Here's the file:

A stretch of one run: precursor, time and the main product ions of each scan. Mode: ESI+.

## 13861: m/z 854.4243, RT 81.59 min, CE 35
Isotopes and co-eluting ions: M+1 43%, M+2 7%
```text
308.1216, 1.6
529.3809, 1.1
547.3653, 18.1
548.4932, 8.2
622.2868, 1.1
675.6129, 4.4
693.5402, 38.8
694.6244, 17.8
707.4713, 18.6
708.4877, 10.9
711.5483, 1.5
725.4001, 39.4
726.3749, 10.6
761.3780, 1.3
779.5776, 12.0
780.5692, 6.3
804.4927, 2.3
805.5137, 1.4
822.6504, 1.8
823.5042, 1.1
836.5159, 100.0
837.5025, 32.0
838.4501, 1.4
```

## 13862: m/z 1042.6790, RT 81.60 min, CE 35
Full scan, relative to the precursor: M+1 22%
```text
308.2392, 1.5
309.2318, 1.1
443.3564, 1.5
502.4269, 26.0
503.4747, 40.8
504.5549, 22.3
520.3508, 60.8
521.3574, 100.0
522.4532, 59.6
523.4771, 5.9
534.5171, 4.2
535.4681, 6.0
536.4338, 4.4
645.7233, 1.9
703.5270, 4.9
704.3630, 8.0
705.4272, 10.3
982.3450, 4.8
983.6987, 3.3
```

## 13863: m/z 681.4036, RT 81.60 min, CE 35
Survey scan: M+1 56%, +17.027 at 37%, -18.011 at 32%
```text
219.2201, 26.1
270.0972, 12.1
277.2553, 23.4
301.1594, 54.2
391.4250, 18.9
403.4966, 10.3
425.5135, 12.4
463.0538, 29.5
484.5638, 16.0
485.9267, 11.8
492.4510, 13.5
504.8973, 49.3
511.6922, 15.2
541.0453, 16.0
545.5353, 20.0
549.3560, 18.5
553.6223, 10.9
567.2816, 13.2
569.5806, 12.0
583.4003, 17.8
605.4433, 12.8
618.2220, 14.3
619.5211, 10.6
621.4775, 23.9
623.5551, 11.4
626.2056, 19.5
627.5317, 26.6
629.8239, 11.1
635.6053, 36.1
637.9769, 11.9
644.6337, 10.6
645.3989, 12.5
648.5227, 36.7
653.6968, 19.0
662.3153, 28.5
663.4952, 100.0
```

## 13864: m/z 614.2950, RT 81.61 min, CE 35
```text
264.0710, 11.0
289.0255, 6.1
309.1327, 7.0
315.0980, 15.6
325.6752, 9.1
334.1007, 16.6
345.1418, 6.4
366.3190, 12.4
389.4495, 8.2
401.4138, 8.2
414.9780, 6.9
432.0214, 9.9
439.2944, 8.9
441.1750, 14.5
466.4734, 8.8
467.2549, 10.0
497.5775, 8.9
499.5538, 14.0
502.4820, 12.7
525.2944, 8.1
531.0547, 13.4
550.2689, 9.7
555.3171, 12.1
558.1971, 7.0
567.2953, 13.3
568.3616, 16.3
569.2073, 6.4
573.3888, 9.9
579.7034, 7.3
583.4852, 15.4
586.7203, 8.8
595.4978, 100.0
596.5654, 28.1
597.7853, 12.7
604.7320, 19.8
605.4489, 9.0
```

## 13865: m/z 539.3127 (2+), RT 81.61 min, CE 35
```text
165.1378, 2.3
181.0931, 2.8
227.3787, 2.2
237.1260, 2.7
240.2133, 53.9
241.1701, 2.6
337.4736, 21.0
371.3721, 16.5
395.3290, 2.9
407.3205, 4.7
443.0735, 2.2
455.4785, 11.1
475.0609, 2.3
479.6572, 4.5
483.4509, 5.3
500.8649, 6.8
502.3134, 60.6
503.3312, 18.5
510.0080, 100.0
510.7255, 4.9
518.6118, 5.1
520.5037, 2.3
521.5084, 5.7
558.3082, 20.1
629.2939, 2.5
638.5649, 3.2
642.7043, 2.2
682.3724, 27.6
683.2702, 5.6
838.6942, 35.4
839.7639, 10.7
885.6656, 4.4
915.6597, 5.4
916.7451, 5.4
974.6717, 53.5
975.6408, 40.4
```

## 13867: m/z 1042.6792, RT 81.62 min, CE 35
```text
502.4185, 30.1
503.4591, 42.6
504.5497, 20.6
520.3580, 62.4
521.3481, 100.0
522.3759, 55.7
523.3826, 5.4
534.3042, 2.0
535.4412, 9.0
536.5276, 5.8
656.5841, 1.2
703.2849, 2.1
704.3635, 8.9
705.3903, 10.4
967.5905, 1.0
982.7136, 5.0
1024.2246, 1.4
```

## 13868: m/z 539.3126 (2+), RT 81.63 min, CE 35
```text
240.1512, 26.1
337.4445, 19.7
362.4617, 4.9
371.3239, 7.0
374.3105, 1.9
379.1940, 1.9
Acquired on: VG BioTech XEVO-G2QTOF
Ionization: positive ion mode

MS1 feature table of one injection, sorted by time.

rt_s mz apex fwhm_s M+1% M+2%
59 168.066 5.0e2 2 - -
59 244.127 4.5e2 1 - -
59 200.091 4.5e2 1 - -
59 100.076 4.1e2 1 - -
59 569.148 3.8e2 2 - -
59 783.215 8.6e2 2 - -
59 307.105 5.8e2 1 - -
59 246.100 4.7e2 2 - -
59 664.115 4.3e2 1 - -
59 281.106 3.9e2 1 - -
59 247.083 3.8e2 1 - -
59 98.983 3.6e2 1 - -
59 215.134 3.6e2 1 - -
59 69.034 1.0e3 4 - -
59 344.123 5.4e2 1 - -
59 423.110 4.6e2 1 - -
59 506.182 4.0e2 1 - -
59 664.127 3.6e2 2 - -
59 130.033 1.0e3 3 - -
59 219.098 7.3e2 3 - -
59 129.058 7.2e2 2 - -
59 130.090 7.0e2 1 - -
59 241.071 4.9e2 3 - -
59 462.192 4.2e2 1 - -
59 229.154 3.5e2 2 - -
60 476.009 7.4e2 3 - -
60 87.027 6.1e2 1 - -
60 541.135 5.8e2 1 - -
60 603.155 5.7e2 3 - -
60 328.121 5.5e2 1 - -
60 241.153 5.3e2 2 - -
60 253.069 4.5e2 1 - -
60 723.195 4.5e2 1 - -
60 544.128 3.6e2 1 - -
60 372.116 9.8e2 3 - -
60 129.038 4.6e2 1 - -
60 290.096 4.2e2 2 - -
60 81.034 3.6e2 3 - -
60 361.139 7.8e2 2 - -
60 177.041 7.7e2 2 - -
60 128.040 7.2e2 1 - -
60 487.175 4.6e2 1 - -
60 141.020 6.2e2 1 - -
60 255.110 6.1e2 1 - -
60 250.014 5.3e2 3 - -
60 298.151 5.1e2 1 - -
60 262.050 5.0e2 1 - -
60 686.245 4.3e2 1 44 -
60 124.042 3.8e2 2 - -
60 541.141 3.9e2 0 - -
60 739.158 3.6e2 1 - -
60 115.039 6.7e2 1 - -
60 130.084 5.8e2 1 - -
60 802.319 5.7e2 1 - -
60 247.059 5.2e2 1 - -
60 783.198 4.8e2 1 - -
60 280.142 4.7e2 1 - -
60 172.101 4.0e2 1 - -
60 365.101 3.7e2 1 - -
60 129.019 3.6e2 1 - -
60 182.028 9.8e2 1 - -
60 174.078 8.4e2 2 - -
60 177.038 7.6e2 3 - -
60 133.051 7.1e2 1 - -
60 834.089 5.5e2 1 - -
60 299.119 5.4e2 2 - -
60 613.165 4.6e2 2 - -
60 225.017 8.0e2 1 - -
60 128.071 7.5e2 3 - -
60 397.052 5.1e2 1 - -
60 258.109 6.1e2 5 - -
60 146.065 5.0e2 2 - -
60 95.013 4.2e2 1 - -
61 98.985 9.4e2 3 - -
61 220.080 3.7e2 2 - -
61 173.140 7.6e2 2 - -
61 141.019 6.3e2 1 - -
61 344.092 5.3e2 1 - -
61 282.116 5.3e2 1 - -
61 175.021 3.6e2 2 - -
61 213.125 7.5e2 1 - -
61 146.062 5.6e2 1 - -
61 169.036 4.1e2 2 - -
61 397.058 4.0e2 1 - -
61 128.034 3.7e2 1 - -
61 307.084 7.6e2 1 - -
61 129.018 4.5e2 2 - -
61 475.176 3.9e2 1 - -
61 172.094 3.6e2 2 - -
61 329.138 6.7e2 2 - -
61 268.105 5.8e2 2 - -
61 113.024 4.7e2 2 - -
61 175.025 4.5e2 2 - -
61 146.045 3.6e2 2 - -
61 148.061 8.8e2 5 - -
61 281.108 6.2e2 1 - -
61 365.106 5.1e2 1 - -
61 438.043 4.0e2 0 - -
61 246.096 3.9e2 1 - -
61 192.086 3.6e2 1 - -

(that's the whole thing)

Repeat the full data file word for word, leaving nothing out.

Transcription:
A stretch of one run: precursor, time and the main product ions of each scan. Mode: ESI+.

## 13861: m/z 854.4243, RT 81.59 min, CE 35
Isotopes and co-eluting ions: M+1 43%, M+2 7%
```text
308.1216, 1.6
529.3809, 1.1
547.3653, 18.1
548.4932, 8.2
622.2868, 1.1
675.6129, 4.4
693.5402, 38.8
694.6244, 17.8
707.4713, 18.6
708.4877, 10.9
711.5483, 1.5
725.4001, 39.4
726.3749, 10.6
761.3780, 1.3
779.5776, 12.0
780.5692, 6.3
804.4927, 2.3
805.5137, 1.4
822.6504, 1.8
823.5042, 1.1
836.5159, 100.0
837.5025, 32.0
838.4501, 1.4
```

## 13862: m/z 1042.6790, RT 81.60 min, CE 35
Full scan, relative to the precursor: M+1 22%
```text
308.2392, 1.5
309.2318, 1.1
443.3564, 1.5
502.4269, 26.0
503.4747, 40.8
504.5549, 22.3
520.3508, 60.8
521.3574, 100.0
522.4532, 59.6
523.4771, 5.9
534.5171, 4.2
535.4681, 6.0
536.4338, 4.4
645.7233, 1.9
703.5270, 4.9
704.3630, 8.0
705.4272, 10.3
982.3450, 4.8
983.6987, 3.3
```

## 13863: m/z 681.4036, RT 81.60 min, CE 35
Survey scan: M+1 56%, +17.027 at 37%, -18.011 at 32%
```text
219.2201, 26.1
270.0972, 12.1
277.2553, 23.4
301.1594, 54.2
391.4250, 18.9
403.4966, 10.3
425.5135, 12.4
463.0538, 29.5
484.5638, 16.0
485.9267, 11.8
492.4510, 13.5
504.8973, 49.3
511.6922, 15.2
541.0453, 16.0
545.5353, 20.0
549.3560, 18.5
553.6223, 10.9
567.2816, 13.2
569.5806, 12.0
583.4003, 17.8
605.4433, 12.8
618.2220, 14.3
619.5211, 10.6
621.4775, 23.9
623.5551, 11.4
626.2056, 19.5
627.5317, 26.6
629.8239, 11.1
635.6053, 36.1
637.9769, 11.9
644.6337, 10.6
645.3989, 12.5
648.5227, 36.7
653.6968, 19.0
662.3153, 28.5
663.4952, 100.0
```

## 13864: m/z 614.2950, RT 81.61 min, CE 35
```text
264.0710, 11.0
289.0255, 6.1
309.1327, 7.0
315.0980, 15.6
325.6752, 9.1
334.1007, 16.6
345.1418, 6.4
366.3190, 12.4
389.4495, 8.2
401.4138, 8.2
414.9780, 6.9
432.0214, 9.9
439.2944, 8.9
441.1750, 14.5
466.4734, 8.8
467.2549, 10.0
497.5775, 8.9
499.5538, 14.0
502.4820, 12.7
525.2944, 8.1
531.0547, 13.4
550.2689, 9.7
555.3171, 12.1
558.1971, 7.0
567.2953, 13.3
568.3616, 16.3
569.2073, 6.4
573.3888, 9.9
579.7034, 7.3
583.4852, 15.4
586.7203, 8.8
595.4978, 100.0
596.5654, 28.1
597.7853, 12.7
604.7320, 19.8
605.4489, 9.0
```

## 13865: m/z 539.3127 (2+), RT 81.61 min, CE 35
```text
165.1378, 2.3
181.0931, 2.8
227.3787, 2.2
237.1260, 2.7
240.2133, 53.9
241.1701, 2.6
337.4736, 21.0
371.3721, 16.5
395.3290, 2.9
407.3205, 4.7
443.0735, 2.2
455.4785, 11.1
475.0609, 2.3
479.6572, 4.5
483.4509, 5.3
500.8649, 6.8
502.3134, 60.6
503.3312, 18.5
510.0080, 100.0
510.7255, 4.9
518.6118, 5.1
520.5037, 2.3
521.5084, 5.7
558.3082, 20.1
629.2939, 2.5
638.5649, 3.2
642.7043, 2.2
682.3724, 27.6
683.2702, 5.6
838.6942, 35.4
839.7639, 10.7
885.6656, 4.4
915.6597, 5.4
916.7451, 5.4
974.6717, 53.5
975.6408, 40.4
```

## 13867: m/z 1042.6792, RT 81.62 min, CE 35
```text
502.4185, 30.1
503.4591, 42.6
504.5497, 20.6
520.3580, 62.4
521.3481, 100.0
522.3759, 55.7
523.3826, 5.4
534.3042, 2.0
535.4412, 9.0
536.5276, 5.8
656.5841, 1.2
703.2849, 2.1
704.3635, 8.9
705.3903, 10.4
967.5905, 1.0
982.7136, 5.0
1024.2246, 1.4
```

## 13868: m/z 539.3126 (2+), RT 81.63 min, CE 35
```text
240.1512, 26.1
337.4445, 19.7
362.4617, 4.9
371.3239, 7.0
374.3105, 1.9
379.1940, 1.9
Acquired on: VG BioTech XEVO-G2QTOF
Ionization: positive ion mode

MS1 feature table of one injection, sorted by time.

rt_s mz apex fwhm_s M+1% M+2%
59 168.066 5.0e2 2 - -
59 244.127 4.5e2 1 - -
59 200.091 4.5e2 1 - -
59 100.076 4.1e2 1 - -
59 569.148 3.8e2 2 - -
59 783.215 8.6e2 2 - -
59 307.105 5.8e2 1 - -
59 246.100 4.7e2 2 - -
59 664.115 4.3e2 1 - -
59 281.106 3.9e2 1 - -
59 247.083 3.8e2 1 - -
59 98.983 3.6e2 1 - -
59 215.134 3.6e2 1 - -
59 69.034 1.0e3 4 - -
59 344.123 5.4e2 1 - -
59 423.110 4.6e2 1 - -
59 506.182 4.0e2 1 - -
59 664.127 3.6e2 2 - -
59 130.033 1.0e3 3 - -
59 219.098 7.3e2 3 - -
59 129.058 7.2e2 2 - -
59 130.090 7.0e2 1 - -
59 241.071 4.9e2 3 - -
59 462.192 4.2e2 1 - -
59 229.154 3.5e2 2 - -
60 476.009 7.4e2 3 - -
60 87.027 6.1e2 1 - -
60 541.135 5.8e2 1 - -
60 603.155 5.7e2 3 - -
60 328.121 5.5e2 1 - -
60 241.153 5.3e2 2 - -
60 253.069 4.5e2 1 - -
60 723.195 4.5e2 1 - -
60 544.128 3.6e2 1 - -
60 372.116 9.8e2 3 - -
60 129.038 4.6e2 1 - -
60 290.096 4.2e2 2 - -
60 81.034 3.6e2 3 - -
60 361.139 7.8e2 2 - -
60 177.041 7.7e2 2 - -
60 128.040 7.2e2 1 - -
60 487.175 4.6e2 1 - -
60 141.020 6.2e2 1 - -
60 255.110 6.1e2 1 - -
60 250.014 5.3e2 3 - -
60 298.151 5.1e2 1 - -
60 262.050 5.0e2 1 - -
60 686.245 4.3e2 1 44 -
60 124.042 3.8e2 2 - -
60 541.141 3.9e2 0 - -
60 739.158 3.6e2 1 - -
60 115.039 6.7e2 1 - -
60 130.084 5.8e2 1 - -
60 802.319 5.7e2 1 - -
60 247.059 5.2e2 1 - -
60 783.198 4.8e2 1 - -
60 280.142 4.7e2 1 - -
60 172.101 4.0e2 1 - -
60 365.101 3.7e2 1 - -
60 129.019 3.6e2 1 - -
60 182.028 9.8e2 1 - -
60 174.078 8.4e2 2 - -
60 177.038 7.6e2 3 - -
60 133.051 7.1e2 1 - -
60 834.089 5.5e2 1 - -
60 299.119 5.4e2 2 - -
60 613.165 4.6e2 2 - -
60 225.017 8.0e2 1 - -
60 128.071 7.5e2 3 - -
60 397.052 5.1e2 1 - -
60 258.109 6.1e2 5 - -
60 146.065 5.0e2 2 - -
60 95.013 4.2e2 1 - -
61 98.985 9.4e2 3 - -
61 220.080 3.7e2 2 - -
61 173.140 7.6e2 2 - -
61 141.019 6.3e2 1 - -
61 344.092 5.3e2 1 - -
61 282.116 5.3e2 1 - -
61 175.021 3.6e2 2 - -
61 213.125 7.5e2 1 - -
61 146.062 5.6e2 1 - -
61 169.036 4.1e2 2 - -
61 397.058 4.0e2 1 - -
61 128.034 3.7e2 1 - -
61 307.084 7.6e2 1 - -
61 129.018 4.5e2 2 - -
61 475.176 3.9e2 1 - -
61 172.094 3.6e2 2 - -
61 329.138 6.7e2 2 - -
61 268.105 5.8e2 2 - -
61 113.024 4.7e2 2 - -
61 175.025 4.5e2 2 - -
61 146.045 3.6e2 2 - -
61 148.061 8.8e2 5 - -
61 281.108 6.2e2 1 - -
61 365.106 5.1e2 1 - -
61 438.043 4.0e2 0 - -
61 246.096 3.9e2 1 - -
61 192.086 3.6e2 1 - -